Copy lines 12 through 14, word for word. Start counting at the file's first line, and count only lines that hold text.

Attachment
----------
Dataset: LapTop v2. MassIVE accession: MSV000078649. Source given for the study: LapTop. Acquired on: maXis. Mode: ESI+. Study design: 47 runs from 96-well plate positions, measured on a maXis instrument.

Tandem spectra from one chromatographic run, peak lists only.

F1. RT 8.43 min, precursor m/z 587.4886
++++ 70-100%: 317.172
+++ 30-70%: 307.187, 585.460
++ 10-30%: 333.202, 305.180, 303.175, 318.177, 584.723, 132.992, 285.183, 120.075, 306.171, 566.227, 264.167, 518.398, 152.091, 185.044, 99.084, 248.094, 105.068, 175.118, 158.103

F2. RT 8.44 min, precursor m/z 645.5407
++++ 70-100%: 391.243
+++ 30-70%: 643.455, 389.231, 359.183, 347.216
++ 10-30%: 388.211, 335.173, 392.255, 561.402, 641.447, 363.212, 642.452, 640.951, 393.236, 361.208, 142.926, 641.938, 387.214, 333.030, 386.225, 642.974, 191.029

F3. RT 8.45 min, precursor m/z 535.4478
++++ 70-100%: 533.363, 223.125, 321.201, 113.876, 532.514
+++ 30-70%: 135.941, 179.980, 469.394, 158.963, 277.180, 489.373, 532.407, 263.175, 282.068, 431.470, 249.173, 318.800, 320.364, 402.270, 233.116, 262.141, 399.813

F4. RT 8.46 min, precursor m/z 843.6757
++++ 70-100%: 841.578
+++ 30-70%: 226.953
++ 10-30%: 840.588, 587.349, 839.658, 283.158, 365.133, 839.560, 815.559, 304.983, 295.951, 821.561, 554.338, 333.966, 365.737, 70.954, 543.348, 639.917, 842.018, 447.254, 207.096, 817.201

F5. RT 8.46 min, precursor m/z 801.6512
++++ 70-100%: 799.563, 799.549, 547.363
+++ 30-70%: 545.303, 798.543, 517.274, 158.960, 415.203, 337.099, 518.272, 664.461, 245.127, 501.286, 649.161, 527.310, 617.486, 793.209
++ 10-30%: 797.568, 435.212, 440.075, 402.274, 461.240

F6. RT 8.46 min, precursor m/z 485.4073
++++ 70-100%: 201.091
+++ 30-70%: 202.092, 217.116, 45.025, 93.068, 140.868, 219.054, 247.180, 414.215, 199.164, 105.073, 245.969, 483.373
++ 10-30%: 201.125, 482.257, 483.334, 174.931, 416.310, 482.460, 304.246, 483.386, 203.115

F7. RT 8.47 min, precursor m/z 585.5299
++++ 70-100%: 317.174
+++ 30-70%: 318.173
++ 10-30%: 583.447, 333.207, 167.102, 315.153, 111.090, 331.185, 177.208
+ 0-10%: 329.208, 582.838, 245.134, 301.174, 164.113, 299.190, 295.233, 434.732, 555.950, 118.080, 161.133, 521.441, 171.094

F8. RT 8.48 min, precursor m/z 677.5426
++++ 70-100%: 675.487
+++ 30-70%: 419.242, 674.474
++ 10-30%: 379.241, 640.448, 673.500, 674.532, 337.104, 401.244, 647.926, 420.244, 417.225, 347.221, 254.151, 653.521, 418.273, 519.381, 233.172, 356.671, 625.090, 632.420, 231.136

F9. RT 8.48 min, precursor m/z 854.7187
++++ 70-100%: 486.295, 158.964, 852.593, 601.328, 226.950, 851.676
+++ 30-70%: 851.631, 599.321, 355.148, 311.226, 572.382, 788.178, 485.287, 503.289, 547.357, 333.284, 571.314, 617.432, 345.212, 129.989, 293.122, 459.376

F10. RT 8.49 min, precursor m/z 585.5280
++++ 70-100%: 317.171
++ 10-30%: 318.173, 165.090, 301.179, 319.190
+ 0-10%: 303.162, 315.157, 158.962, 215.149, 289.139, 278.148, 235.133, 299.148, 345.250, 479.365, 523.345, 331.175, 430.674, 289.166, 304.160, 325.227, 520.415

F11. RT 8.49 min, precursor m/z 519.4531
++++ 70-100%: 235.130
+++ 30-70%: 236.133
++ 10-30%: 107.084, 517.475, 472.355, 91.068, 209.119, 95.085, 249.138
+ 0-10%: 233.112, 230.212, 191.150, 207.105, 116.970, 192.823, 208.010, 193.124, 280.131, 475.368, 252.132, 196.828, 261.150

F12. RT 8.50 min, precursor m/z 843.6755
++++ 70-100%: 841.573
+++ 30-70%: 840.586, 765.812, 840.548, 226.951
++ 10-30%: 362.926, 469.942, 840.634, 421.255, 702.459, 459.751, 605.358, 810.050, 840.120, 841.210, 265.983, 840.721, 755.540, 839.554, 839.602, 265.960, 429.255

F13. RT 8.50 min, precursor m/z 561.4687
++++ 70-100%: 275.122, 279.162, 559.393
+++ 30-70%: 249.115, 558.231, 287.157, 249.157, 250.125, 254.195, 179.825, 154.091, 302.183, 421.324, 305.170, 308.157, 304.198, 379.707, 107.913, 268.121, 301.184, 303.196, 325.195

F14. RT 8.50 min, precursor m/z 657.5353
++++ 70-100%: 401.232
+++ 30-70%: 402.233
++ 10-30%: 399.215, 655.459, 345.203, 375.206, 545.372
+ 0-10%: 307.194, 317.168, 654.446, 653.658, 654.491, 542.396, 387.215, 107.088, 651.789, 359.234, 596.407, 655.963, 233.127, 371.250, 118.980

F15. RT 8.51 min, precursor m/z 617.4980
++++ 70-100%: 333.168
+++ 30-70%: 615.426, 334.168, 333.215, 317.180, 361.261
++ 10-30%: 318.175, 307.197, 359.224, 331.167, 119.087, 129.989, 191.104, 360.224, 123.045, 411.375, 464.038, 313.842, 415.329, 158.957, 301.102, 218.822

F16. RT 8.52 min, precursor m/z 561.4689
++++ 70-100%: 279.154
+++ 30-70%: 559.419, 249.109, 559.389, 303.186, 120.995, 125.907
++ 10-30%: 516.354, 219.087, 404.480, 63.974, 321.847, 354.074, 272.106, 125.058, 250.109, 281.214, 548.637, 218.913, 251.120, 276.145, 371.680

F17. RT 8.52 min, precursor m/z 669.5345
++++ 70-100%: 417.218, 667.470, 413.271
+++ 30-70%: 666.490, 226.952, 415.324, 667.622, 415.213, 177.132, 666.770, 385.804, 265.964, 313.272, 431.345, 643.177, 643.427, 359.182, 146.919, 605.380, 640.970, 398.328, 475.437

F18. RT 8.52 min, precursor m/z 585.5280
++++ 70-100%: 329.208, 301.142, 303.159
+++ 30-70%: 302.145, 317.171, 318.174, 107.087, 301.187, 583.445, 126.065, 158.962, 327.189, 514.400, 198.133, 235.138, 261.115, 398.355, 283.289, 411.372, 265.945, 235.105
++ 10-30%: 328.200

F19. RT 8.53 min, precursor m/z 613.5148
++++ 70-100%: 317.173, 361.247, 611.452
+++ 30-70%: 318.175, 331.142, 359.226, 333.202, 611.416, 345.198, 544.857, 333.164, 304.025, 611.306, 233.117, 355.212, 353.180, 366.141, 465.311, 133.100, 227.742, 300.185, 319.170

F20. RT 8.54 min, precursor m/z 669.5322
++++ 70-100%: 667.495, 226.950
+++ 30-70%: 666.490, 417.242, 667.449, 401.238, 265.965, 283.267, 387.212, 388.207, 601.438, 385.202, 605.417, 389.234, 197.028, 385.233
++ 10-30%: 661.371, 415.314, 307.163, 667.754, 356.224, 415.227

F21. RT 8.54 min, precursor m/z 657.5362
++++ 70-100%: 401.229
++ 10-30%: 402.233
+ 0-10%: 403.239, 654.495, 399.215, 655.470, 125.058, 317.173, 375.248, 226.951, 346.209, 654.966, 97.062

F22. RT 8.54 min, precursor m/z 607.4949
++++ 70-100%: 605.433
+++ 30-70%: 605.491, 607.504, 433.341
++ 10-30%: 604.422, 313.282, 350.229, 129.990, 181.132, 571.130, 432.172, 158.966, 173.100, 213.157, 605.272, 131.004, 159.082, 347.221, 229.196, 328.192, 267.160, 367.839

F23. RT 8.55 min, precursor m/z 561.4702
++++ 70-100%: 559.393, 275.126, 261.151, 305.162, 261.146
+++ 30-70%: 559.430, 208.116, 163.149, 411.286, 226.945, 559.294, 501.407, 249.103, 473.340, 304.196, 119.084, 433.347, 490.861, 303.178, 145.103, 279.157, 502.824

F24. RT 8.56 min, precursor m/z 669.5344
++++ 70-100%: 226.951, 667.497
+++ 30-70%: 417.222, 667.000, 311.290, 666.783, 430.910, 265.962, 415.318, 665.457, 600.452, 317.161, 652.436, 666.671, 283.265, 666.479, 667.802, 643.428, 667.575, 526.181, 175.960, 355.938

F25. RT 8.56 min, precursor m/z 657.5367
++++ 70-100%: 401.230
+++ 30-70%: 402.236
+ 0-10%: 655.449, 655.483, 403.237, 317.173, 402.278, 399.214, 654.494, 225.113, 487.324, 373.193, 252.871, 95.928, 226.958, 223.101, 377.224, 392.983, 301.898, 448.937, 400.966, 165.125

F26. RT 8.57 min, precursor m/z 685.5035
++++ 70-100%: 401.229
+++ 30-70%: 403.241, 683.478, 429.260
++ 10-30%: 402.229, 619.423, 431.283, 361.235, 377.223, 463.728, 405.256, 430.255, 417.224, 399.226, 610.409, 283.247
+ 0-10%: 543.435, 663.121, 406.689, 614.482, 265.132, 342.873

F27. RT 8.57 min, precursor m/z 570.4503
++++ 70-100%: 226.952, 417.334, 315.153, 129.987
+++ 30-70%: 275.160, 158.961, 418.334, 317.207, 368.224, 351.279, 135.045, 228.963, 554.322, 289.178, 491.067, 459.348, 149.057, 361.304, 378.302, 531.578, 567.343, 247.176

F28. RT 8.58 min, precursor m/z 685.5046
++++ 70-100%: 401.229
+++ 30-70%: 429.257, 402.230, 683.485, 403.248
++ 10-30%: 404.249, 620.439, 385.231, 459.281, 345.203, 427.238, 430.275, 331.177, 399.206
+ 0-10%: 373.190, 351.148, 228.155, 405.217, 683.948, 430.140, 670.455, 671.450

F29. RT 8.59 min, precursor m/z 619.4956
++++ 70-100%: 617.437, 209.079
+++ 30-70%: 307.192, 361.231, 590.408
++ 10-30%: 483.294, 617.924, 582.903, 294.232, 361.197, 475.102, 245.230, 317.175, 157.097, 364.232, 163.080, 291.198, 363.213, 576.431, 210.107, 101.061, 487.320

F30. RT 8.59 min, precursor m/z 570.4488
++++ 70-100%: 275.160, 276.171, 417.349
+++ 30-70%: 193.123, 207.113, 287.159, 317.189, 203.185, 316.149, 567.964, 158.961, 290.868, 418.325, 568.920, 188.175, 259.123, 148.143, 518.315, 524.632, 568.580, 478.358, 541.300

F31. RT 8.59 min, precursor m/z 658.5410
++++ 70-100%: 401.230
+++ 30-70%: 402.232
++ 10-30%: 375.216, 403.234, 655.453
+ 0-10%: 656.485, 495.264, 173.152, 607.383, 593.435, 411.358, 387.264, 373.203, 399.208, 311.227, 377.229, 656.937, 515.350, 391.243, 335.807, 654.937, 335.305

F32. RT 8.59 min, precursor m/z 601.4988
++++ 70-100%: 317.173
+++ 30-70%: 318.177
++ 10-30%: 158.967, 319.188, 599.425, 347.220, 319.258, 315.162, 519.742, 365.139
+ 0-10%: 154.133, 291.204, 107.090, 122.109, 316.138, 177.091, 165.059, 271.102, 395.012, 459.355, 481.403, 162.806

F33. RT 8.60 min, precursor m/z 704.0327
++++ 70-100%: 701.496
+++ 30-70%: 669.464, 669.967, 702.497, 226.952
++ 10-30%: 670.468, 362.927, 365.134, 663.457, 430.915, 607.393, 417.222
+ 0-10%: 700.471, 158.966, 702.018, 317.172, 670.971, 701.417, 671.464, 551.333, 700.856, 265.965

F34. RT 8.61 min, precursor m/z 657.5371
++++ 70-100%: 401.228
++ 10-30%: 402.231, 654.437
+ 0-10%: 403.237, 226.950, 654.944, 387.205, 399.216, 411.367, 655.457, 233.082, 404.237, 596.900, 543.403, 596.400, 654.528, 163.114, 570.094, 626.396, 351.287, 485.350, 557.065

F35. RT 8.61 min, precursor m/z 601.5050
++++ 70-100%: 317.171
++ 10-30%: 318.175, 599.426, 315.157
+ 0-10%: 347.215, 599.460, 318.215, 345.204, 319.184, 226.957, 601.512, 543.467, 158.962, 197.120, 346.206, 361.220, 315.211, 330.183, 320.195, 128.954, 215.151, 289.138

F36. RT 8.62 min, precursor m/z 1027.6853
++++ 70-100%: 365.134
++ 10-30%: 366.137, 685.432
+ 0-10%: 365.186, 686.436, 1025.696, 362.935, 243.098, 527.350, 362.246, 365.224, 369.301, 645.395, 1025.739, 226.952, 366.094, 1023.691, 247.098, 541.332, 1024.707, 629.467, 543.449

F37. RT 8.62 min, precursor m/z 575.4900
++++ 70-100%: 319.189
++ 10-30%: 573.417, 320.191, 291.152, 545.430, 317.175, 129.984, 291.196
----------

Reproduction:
++++ 70-100%: 533.363, 223.125, 321.201, 113.876, 532.514
+++ 30-70%: 135.941, 179.980, 469.394, 158.963, 277.180, 489.373, 532.407, 263.175, 282.068, 431.470, 249.173, 318.800, 320.364, 402.270, 233.116, 262.141, 399.813

F4. RT 8.46 min, precursor m/z 843.6757